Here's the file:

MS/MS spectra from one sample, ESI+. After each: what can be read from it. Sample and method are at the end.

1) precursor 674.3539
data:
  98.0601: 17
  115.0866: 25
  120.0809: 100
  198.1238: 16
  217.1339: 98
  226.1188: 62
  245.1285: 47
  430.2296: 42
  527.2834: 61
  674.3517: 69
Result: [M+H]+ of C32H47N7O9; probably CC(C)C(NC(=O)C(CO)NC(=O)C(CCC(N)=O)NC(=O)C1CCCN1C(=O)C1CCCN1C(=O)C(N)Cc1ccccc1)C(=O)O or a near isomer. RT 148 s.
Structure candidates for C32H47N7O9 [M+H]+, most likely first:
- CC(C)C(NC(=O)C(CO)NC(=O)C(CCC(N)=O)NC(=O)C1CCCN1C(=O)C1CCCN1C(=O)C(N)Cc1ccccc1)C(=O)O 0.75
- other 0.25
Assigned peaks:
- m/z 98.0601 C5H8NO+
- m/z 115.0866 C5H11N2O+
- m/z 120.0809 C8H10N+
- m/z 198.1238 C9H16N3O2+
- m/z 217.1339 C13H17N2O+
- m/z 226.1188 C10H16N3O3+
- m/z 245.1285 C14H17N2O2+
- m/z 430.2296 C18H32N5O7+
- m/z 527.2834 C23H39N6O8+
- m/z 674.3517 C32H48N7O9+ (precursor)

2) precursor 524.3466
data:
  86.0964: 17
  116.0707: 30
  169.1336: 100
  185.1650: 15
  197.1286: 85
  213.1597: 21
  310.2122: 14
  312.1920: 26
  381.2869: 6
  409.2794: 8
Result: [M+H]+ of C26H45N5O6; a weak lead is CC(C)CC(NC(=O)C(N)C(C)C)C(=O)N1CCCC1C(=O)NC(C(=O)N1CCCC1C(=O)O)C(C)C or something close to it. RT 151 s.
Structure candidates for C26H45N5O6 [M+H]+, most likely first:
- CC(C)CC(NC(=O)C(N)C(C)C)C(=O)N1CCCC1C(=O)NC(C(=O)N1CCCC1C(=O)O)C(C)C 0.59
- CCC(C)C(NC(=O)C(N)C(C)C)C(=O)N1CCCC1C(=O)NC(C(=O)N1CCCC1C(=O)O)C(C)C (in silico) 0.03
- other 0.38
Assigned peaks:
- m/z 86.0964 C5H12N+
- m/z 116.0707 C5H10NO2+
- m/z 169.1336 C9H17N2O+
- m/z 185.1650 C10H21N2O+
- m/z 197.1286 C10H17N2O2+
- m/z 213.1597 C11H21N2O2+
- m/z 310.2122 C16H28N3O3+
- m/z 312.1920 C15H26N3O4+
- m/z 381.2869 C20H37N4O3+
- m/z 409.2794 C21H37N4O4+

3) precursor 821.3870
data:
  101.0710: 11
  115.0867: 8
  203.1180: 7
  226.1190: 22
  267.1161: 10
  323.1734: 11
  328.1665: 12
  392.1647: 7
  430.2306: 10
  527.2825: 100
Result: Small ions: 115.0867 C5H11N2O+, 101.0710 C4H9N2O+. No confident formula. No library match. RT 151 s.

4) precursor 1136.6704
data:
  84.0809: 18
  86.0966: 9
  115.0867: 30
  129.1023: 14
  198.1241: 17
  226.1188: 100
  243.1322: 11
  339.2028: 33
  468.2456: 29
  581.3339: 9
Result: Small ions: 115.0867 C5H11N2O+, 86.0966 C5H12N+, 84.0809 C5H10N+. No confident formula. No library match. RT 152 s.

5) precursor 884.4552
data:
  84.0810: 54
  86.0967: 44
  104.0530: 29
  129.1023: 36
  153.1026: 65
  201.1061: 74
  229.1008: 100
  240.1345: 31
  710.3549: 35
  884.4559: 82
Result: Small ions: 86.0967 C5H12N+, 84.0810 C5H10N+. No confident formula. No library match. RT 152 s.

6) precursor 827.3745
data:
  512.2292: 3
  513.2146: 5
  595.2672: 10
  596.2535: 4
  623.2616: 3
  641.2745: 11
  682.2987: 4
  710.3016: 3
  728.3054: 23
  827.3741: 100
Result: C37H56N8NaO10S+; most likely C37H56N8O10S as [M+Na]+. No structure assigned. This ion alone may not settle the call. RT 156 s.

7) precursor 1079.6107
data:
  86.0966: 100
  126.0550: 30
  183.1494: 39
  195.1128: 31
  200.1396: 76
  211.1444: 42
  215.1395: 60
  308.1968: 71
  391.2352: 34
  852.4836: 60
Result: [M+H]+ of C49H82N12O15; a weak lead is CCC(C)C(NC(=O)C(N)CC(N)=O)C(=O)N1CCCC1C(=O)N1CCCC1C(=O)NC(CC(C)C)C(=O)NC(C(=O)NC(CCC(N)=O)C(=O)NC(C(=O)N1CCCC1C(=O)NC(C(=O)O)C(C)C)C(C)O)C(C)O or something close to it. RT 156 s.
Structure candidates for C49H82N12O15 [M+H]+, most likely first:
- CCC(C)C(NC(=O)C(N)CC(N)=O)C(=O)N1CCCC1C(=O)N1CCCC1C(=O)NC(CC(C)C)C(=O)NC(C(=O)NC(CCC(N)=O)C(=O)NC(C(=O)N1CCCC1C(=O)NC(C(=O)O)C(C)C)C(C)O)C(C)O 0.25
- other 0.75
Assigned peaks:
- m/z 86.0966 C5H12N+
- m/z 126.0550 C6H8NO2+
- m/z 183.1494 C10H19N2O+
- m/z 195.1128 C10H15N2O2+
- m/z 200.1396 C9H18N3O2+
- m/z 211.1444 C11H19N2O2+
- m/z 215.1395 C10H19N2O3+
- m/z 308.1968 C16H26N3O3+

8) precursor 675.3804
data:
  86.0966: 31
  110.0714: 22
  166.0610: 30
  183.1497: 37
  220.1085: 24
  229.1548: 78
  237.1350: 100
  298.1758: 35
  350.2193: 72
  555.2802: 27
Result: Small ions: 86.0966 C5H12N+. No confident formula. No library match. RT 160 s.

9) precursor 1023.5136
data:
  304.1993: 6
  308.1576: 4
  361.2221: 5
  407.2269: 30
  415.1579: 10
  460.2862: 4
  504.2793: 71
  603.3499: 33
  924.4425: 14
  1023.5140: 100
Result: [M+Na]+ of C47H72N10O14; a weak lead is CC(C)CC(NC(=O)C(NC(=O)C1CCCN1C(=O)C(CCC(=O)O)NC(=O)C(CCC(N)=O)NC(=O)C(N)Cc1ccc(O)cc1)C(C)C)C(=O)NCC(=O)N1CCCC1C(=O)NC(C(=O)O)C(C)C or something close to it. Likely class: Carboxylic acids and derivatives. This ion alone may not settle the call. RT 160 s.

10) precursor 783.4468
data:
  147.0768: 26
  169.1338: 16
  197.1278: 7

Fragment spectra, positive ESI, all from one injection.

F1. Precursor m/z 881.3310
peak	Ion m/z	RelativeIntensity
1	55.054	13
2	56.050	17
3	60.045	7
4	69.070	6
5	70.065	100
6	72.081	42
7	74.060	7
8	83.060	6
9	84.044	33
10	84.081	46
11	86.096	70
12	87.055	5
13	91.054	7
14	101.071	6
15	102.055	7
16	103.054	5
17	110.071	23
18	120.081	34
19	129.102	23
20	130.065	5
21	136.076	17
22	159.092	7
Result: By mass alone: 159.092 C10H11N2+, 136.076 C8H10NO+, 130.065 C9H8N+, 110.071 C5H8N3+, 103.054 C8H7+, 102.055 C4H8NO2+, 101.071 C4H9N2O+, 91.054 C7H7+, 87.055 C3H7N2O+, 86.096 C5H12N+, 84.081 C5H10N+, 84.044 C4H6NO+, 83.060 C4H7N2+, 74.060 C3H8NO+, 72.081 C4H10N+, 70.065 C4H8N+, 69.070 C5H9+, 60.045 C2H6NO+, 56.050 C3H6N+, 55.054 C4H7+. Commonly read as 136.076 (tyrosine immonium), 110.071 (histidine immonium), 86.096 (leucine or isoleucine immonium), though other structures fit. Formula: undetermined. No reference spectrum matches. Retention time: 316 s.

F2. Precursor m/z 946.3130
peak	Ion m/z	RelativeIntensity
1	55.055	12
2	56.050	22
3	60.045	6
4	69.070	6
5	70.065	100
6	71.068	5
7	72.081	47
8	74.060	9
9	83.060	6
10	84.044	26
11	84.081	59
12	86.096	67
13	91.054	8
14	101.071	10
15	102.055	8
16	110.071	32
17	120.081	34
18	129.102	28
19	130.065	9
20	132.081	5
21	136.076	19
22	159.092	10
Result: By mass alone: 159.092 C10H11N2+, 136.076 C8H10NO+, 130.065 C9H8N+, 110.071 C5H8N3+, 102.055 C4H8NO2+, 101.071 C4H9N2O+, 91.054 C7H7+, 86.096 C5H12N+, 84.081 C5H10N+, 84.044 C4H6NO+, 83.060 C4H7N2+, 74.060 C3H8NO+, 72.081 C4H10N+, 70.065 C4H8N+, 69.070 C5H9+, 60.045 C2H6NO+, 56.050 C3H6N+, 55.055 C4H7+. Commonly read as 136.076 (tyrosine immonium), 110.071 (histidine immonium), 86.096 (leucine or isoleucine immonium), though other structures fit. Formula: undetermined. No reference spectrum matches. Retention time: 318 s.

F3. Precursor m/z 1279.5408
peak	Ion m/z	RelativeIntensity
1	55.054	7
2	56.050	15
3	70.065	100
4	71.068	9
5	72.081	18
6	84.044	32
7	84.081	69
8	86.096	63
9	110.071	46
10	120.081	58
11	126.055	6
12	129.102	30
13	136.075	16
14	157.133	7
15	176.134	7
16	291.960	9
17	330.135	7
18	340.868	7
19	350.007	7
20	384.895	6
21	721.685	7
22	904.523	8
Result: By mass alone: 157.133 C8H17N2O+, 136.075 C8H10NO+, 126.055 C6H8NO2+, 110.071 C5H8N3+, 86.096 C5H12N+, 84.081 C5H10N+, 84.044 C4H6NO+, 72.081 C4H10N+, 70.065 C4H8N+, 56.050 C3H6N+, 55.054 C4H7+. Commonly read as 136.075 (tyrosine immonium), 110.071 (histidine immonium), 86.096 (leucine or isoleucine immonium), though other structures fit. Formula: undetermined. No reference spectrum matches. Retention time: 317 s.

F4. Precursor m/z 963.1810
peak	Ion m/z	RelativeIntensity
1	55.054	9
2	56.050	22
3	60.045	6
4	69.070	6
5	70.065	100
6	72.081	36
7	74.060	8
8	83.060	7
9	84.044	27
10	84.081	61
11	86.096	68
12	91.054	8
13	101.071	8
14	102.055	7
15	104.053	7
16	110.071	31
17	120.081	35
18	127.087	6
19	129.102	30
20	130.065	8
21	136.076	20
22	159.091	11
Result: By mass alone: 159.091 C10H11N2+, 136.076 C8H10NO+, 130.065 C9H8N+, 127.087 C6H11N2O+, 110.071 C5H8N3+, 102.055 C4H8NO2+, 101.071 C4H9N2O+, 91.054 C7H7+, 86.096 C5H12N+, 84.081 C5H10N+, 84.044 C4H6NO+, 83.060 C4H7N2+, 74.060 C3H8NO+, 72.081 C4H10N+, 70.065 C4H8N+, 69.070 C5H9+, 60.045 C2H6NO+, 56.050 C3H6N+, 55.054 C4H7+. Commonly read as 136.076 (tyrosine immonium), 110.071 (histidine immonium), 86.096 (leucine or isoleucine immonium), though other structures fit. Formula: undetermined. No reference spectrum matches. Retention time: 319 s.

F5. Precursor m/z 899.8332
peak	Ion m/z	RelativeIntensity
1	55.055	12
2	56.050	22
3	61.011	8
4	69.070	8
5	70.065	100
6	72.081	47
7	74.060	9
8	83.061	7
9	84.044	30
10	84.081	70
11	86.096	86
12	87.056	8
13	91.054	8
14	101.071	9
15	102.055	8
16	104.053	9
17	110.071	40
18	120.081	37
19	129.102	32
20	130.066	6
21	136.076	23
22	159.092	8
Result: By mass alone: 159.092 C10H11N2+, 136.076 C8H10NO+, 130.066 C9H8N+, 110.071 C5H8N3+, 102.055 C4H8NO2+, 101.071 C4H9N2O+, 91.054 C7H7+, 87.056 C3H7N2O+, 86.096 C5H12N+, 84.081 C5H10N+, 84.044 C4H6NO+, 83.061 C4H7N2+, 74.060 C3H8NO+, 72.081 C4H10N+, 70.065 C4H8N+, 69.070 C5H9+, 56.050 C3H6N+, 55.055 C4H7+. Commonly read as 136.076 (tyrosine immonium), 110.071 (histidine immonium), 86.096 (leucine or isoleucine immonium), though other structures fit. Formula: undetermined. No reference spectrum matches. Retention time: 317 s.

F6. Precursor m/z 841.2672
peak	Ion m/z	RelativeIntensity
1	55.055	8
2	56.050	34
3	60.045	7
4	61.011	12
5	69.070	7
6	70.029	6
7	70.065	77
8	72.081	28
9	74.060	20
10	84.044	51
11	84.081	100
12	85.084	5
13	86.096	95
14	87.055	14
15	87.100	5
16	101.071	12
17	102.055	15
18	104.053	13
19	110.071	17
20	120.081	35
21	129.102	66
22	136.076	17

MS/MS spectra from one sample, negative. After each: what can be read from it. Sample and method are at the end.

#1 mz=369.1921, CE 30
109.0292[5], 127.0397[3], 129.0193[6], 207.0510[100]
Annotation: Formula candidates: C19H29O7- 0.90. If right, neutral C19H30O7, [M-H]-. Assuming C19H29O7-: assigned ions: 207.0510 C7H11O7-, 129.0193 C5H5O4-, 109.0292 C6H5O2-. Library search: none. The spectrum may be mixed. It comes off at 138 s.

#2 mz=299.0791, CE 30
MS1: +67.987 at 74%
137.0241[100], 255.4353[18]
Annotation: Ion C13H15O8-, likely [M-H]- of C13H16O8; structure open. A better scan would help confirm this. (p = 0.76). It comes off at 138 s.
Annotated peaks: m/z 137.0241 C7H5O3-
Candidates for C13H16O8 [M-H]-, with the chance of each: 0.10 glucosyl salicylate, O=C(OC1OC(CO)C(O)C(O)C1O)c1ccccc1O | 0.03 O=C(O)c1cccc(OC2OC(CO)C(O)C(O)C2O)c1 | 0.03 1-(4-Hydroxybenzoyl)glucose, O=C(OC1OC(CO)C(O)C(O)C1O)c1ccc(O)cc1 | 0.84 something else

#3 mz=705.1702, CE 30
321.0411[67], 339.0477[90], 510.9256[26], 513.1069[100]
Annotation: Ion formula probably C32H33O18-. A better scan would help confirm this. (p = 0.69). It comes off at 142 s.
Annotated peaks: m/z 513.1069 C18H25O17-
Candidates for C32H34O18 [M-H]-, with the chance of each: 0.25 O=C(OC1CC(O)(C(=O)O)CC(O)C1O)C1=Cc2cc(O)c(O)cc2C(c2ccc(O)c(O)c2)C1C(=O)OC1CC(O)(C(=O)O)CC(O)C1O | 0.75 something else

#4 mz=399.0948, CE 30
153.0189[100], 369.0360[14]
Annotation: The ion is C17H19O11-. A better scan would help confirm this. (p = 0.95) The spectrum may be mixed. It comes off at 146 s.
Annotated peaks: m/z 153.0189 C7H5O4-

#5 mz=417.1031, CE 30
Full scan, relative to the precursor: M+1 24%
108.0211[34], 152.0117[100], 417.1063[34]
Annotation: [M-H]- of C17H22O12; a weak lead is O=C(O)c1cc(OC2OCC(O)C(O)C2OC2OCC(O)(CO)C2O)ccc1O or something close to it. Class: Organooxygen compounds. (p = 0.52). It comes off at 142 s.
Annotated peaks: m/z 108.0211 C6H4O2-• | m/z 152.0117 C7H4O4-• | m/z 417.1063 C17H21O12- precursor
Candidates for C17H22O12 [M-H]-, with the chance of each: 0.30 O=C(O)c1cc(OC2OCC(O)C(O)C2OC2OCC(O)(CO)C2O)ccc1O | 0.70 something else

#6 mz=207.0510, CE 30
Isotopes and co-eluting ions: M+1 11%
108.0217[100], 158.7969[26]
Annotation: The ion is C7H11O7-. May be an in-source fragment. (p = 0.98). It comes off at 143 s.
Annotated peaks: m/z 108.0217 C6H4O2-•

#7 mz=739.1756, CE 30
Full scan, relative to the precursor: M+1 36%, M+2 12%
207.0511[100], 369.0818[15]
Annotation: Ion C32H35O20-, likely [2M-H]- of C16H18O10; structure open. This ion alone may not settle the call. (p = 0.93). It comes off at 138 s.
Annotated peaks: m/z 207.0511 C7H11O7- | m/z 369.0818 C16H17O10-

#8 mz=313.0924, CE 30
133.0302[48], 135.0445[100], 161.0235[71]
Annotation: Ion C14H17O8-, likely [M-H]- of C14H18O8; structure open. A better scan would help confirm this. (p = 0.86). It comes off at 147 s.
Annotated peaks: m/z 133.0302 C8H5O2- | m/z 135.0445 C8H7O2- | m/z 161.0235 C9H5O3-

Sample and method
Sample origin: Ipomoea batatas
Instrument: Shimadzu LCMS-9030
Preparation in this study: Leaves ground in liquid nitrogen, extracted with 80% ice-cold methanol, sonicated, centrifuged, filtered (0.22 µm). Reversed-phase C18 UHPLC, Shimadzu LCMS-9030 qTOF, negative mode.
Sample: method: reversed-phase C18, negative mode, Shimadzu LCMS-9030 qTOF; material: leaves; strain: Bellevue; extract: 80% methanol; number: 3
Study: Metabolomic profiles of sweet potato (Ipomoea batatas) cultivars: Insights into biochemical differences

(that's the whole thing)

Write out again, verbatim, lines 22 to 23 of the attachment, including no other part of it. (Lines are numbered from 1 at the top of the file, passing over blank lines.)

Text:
- m/z 198.1238 C9H16N3O2+
- m/z 217.1339 C13H17N2O+